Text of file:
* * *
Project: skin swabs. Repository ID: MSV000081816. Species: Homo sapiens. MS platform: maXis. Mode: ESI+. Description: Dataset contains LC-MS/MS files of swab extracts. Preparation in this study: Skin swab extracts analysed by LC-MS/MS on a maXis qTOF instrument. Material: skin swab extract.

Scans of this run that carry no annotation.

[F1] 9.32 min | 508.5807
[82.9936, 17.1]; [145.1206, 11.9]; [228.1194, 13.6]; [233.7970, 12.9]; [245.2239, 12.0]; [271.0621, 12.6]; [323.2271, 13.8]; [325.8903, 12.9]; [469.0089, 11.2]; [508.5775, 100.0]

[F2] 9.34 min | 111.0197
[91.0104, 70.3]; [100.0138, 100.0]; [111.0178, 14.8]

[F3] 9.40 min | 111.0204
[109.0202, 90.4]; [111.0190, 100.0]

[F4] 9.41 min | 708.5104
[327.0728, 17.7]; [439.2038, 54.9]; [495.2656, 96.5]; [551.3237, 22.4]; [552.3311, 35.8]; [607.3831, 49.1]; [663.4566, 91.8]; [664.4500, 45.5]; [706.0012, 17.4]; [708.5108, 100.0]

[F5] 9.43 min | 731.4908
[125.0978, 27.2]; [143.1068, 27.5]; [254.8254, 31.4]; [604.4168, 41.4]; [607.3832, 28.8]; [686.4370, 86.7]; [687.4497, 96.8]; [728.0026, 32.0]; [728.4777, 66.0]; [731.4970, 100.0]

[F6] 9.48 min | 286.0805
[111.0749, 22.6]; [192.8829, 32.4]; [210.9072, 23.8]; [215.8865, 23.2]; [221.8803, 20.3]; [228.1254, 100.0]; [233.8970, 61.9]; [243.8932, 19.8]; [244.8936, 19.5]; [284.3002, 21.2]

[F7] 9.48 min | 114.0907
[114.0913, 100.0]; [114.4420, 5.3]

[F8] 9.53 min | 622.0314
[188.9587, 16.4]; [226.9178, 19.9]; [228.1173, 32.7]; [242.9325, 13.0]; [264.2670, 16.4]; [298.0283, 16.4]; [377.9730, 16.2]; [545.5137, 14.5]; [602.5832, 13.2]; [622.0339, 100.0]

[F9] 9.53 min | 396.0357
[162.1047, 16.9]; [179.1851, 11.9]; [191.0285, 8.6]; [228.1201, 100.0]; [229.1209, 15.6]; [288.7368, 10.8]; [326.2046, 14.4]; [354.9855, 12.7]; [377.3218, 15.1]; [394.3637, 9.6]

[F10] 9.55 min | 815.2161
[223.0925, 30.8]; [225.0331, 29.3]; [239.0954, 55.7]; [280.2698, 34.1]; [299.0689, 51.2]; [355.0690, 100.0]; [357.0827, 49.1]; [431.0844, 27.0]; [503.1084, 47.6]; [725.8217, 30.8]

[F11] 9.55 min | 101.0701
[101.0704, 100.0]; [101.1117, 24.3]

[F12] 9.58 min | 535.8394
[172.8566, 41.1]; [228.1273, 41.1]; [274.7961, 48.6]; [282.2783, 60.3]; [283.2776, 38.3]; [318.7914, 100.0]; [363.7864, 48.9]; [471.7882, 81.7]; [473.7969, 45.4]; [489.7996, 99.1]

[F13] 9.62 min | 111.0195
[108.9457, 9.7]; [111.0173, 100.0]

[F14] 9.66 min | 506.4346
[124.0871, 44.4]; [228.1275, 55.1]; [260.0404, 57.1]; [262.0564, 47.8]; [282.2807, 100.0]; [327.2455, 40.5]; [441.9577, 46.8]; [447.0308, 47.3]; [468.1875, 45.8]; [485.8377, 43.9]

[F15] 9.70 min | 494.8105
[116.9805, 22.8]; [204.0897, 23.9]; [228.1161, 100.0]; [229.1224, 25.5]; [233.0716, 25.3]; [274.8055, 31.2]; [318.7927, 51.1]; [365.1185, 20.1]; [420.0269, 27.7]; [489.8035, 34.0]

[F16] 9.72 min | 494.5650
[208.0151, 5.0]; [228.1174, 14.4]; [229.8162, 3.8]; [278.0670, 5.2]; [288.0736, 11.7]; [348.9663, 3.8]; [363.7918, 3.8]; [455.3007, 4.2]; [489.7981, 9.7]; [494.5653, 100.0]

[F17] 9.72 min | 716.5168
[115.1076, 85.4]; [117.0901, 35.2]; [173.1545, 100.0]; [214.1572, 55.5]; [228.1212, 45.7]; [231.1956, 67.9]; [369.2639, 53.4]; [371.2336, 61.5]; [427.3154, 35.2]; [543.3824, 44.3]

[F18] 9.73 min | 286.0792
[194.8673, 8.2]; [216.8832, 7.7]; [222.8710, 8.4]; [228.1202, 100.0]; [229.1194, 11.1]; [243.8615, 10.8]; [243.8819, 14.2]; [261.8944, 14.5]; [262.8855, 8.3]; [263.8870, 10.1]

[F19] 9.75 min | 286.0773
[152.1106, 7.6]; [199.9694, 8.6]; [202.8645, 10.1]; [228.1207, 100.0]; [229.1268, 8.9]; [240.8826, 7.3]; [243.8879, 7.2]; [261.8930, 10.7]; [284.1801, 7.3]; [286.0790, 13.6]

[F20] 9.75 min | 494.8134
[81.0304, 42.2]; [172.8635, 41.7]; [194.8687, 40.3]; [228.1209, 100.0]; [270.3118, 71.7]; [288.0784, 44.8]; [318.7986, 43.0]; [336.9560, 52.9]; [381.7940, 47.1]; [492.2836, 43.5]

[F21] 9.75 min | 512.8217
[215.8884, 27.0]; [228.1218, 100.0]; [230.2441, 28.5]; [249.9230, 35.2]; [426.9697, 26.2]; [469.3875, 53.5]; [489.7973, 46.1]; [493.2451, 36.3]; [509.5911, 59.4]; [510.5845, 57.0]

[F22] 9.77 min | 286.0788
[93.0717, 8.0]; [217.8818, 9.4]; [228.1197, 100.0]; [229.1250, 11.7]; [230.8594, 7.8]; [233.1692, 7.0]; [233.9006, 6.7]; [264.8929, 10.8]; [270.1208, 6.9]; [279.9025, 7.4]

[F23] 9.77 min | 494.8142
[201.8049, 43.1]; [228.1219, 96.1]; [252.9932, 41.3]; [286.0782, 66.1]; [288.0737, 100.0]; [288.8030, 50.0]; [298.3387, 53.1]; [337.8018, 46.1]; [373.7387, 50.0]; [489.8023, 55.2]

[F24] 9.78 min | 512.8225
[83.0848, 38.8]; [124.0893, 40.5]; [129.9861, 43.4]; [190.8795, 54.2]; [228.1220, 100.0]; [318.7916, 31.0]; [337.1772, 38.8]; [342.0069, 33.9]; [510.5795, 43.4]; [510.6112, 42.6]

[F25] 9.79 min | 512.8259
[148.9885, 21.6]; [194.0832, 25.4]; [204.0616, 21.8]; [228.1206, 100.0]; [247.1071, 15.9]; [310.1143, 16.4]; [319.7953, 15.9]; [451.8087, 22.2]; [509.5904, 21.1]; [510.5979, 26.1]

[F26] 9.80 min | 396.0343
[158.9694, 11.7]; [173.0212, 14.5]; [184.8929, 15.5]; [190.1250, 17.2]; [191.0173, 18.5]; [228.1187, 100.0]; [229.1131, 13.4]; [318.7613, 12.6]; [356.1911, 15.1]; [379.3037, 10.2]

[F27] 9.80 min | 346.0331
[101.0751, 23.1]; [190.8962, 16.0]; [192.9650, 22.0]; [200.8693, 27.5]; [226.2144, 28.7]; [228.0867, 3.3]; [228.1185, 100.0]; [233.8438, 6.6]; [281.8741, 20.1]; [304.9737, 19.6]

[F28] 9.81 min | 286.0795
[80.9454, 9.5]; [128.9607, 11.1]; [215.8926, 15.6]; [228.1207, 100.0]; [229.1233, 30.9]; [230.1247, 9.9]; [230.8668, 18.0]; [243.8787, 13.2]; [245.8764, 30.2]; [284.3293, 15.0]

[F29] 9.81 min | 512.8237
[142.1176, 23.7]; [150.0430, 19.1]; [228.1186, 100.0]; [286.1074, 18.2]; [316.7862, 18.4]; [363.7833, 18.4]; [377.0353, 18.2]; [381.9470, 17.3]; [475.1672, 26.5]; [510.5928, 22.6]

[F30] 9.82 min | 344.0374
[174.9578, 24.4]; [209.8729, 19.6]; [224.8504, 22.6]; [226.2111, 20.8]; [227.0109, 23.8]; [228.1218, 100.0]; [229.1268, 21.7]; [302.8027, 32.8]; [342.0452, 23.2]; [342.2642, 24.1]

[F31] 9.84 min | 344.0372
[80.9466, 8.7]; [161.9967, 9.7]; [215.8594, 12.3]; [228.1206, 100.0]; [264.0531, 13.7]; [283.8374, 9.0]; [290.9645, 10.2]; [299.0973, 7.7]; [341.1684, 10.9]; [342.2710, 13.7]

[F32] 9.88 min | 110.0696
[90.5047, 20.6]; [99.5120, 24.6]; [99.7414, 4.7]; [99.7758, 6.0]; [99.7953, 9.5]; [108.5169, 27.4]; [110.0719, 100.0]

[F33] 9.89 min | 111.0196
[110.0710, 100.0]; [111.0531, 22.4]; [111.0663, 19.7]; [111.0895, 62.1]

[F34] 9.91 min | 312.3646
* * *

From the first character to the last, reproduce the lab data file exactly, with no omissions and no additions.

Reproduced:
Project: skin swabs. Repository ID: MSV000081816. Species: Homo sapiens. MS platform: maXis. Mode: ESI+. Description: Dataset contains LC-MS/MS files of swab extracts. Preparation in this study: Skin swab extracts analysed by LC-MS/MS on a maXis qTOF instrument. Material: skin swab extract.

Scans of this run that carry no annotation.

[F1] 9.32 min | 508.5807
[82.9936, 17.1]; [145.1206, 11.9]; [228.1194, 13.6]; [233.7970, 12.9]; [245.2239, 12.0]; [271.0621, 12.6]; [323.2271, 13.8]; [325.8903, 12.9]; [469.0089, 11.2]; [508.5775, 100.0]

[F2] 9.34 min | 111.0197
[91.0104, 70.3]; [100.0138, 100.0]; [111.0178, 14.8]

[F3] 9.40 min | 111.0204
[109.0202, 90.4]; [111.0190, 100.0]

[F4] 9.41 min | 708.5104
[327.0728, 17.7]; [439.2038, 54.9]; [495.2656, 96.5]; [551.3237, 22.4]; [552.3311, 35.8]; [607.3831, 49.1]; [663.4566, 91.8]; [664.4500, 45.5]; [706.0012, 17.4]; [708.5108, 100.0]

[F5] 9.43 min | 731.4908
[125.0978, 27.2]; [143.1068, 27.5]; [254.8254, 31.4]; [604.4168, 41.4]; [607.3832, 28.8]; [686.4370, 86.7]; [687.4497, 96.8]; [728.0026, 32.0]; [728.4777, 66.0]; [731.4970, 100.0]

[F6] 9.48 min | 286.0805
[111.0749, 22.6]; [192.8829, 32.4]; [210.9072, 23.8]; [215.8865, 23.2]; [221.8803, 20.3]; [228.1254, 100.0]; [233.8970, 61.9]; [243.8932, 19.8]; [244.8936, 19.5]; [284.3002, 21.2]

[F7] 9.48 min | 114.0907
[114.0913, 100.0]; [114.4420, 5.3]

[F8] 9.53 min | 622.0314
[188.9587, 16.4]; [226.9178, 19.9]; [228.1173, 32.7]; [242.9325, 13.0]; [264.2670, 16.4]; [298.0283, 16.4]; [377.9730, 16.2]; [545.5137, 14.5]; [602.5832, 13.2]; [622.0339, 100.0]

[F9] 9.53 min | 396.0357
[162.1047, 16.9]; [179.1851, 11.9]; [191.0285, 8.6]; [228.1201, 100.0]; [229.1209, 15.6]; [288.7368, 10.8]; [326.2046, 14.4]; [354.9855, 12.7]; [377.3218, 15.1]; [394.3637, 9.6]

[F10] 9.55 min | 815.2161
[223.0925, 30.8]; [225.0331, 29.3]; [239.0954, 55.7]; [280.2698, 34.1]; [299.0689, 51.2]; [355.0690, 100.0]; [357.0827, 49.1]; [431.0844, 27.0]; [503.1084, 47.6]; [725.8217, 30.8]

[F11] 9.55 min | 101.0701
[101.0704, 100.0]; [101.1117, 24.3]

[F12] 9.58 min | 535.8394
[172.8566, 41.1]; [228.1273, 41.1]; [274.7961, 48.6]; [282.2783, 60.3]; [283.2776, 38.3]; [318.7914, 100.0]; [363.7864, 48.9]; [471.7882, 81.7]; [473.7969, 45.4]; [489.7996, 99.1]

[F13] 9.62 min | 111.0195
[108.9457, 9.7]; [111.0173, 100.0]

[F14] 9.66 min | 506.4346
[124.0871, 44.4]; [228.1275, 55.1]; [260.0404, 57.1]; [262.0564, 47.8]; [282.2807, 100.0]; [327.2455, 40.5]; [441.9577, 46.8]; [447.0308, 47.3]; [468.1875, 45.8]; [485.8377, 43.9]

[F15] 9.70 min | 494.8105
[116.9805, 22.8]; [204.0897, 23.9]; [228.1161, 100.0]; [229.1224, 25.5]; [233.0716, 25.3]; [274.8055, 31.2]; [318.7927, 51.1]; [365.1185, 20.1]; [420.0269, 27.7]; [489.8035, 34.0]

[F16] 9.72 min | 494.5650
[208.0151, 5.0]; [228.1174, 14.4]; [229.8162, 3.8]; [278.0670, 5.2]; [288.0736, 11.7]; [348.9663, 3.8]; [363.7918, 3.8]; [455.3007, 4.2]; [489.7981, 9.7]; [494.5653, 100.0]

[F17] 9.72 min | 716.5168
[115.1076, 85.4]; [117.0901, 35.2]; [173.1545, 100.0]; [214.1572, 55.5]; [228.1212, 45.7]; [231.1956, 67.9]; [369.2639, 53.4]; [371.2336, 61.5]; [427.3154, 35.2]; [543.3824, 44.3]

[F18] 9.73 min | 286.0792
[194.8673, 8.2]; [216.8832, 7.7]; [222.8710, 8.4]; [228.1202, 100.0]; [229.1194, 11.1]; [243.8615, 10.8]; [243.8819, 14.2]; [261.8944, 14.5]; [262.8855, 8.3]; [263.8870, 10.1]

[F19] 9.75 min | 286.0773
[152.1106, 7.6]; [199.9694, 8.6]; [202.8645, 10.1]; [228.1207, 100.0]; [229.1268, 8.9]; [240.8826, 7.3]; [243.8879, 7.2]; [261.8930, 10.7]; [284.1801, 7.3]; [286.0790, 13.6]

[F20] 9.75 min | 494.8134
[81.0304, 42.2]; [172.8635, 41.7]; [194.8687, 40.3]; [228.1209, 100.0]; [270.3118, 71.7]; [288.0784, 44.8]; [318.7986, 43.0]; [336.9560, 52.9]; [381.7940, 47.1]; [492.2836, 43.5]

[F21] 9.75 min | 512.8217
[215.8884, 27.0]; [228.1218, 100.0]; [230.2441, 28.5]; [249.9230, 35.2]; [426.9697, 26.2]; [469.3875, 53.5]; [489.7973, 46.1]; [493.2451, 36.3]; [509.5911, 59.4]; [510.5845, 57.0]

[F22] 9.77 min | 286.0788
[93.0717, 8.0]; [217.8818, 9.4]; [228.1197, 100.0]; [229.1250, 11.7]; [230.8594, 7.8]; [233.1692, 7.0]; [233.9006, 6.7]; [264.8929, 10.8]; [270.1208, 6.9]; [279.9025, 7.4]

[F23] 9.77 min | 494.8142
[201.8049, 43.1]; [228.1219, 96.1]; [252.9932, 41.3]; [286.0782, 66.1]; [288.0737, 100.0]; [288.8030, 50.0]; [298.3387, 53.1]; [337.8018, 46.1]; [373.7387, 50.0]; [489.8023, 55.2]

[F24] 9.78 min | 512.8225
[83.0848, 38.8]; [124.0893, 40.5]; [129.9861, 43.4]; [190.8795, 54.2]; [228.1220, 100.0]; [318.7916, 31.0]; [337.1772, 38.8]; [342.0069, 33.9]; [510.5795, 43.4]; [510.6112, 42.6]

[F25] 9.79 min | 512.8259
[148.9885, 21.6]; [194.0832, 25.4]; [204.0616, 21.8]; [228.1206, 100.0]; [247.1071, 15.9]; [310.1143, 16.4]; [319.7953, 15.9]; [451.8087, 22.2]; [509.5904, 21.1]; [510.5979, 26.1]

[F26] 9.80 min | 396.0343
[158.9694, 11.7]; [173.0212, 14.5]; [184.8929, 15.5]; [190.1250, 17.2]; [191.0173, 18.5]; [228.1187, 100.0]; [229.1131, 13.4]; [318.7613, 12.6]; [356.1911, 15.1]; [379.3037, 10.2]

[F27] 9.80 min | 346.0331
[101.0751, 23.1]; [190.8962, 16.0]; [192.9650, 22.0]; [200.8693, 27.5]; [226.2144, 28.7]; [228.0867, 3.3]; [228.1185, 100.0]; [233.8438, 6.6]; [281.8741, 20.1]; [304.9737, 19.6]

[F28] 9.81 min | 286.0795
[80.9454, 9.5]; [128.9607, 11.1]; [215.8926, 15.6]; [228.1207, 100.0]; [229.1233, 30.9]; [230.1247, 9.9]; [230.8668, 18.0]; [243.8787, 13.2]; [245.8764, 30.2]; [284.3293, 15.0]

[F29] 9.81 min | 512.8237
[142.1176, 23.7]; [150.0430, 19.1]; [228.1186, 100.0]; [286.1074, 18.2]; [316.7862, 18.4]; [363.7833, 18.4]; [377.0353, 18.2]; [381.9470, 17.3]; [475.1672, 26.5]; [510.5928, 22.6]

[F30] 9.82 min | 344.0374
[174.9578, 24.4]; [209.8729, 19.6]; [224.8504, 22.6]; [226.2111, 20.8]; [227.0109, 23.8]; [228.1218, 100.0]; [229.1268, 21.7]; [302.8027, 32.8]; [342.0452, 23.2]; [342.2642, 24.1]

[F31] 9.84 min | 344.0372
[80.9466, 8.7]; [161.9967, 9.7]; [215.8594, 12.3]; [228.1206, 100.0]; [264.0531, 13.7]; [283.8374, 9.0]; [290.9645, 10.2]; [299.0973, 7.7]; [341.1684, 10.9]; [342.2710, 13.7]

[F32] 9.88 min | 110.0696
[90.5047, 20.6]; [99.5120, 24.6]; [99.7414, 4.7]; [99.7758, 6.0]; [99.7953, 9.5]; [108.5169, 27.4]; [110.0719, 100.0]

[F33] 9.89 min | 111.0196
[110.0710, 100.0]; [111.0531, 22.4]; [111.0663, 19.7]; [111.0895, 62.1]

[F34] 9.91 min | 312.3646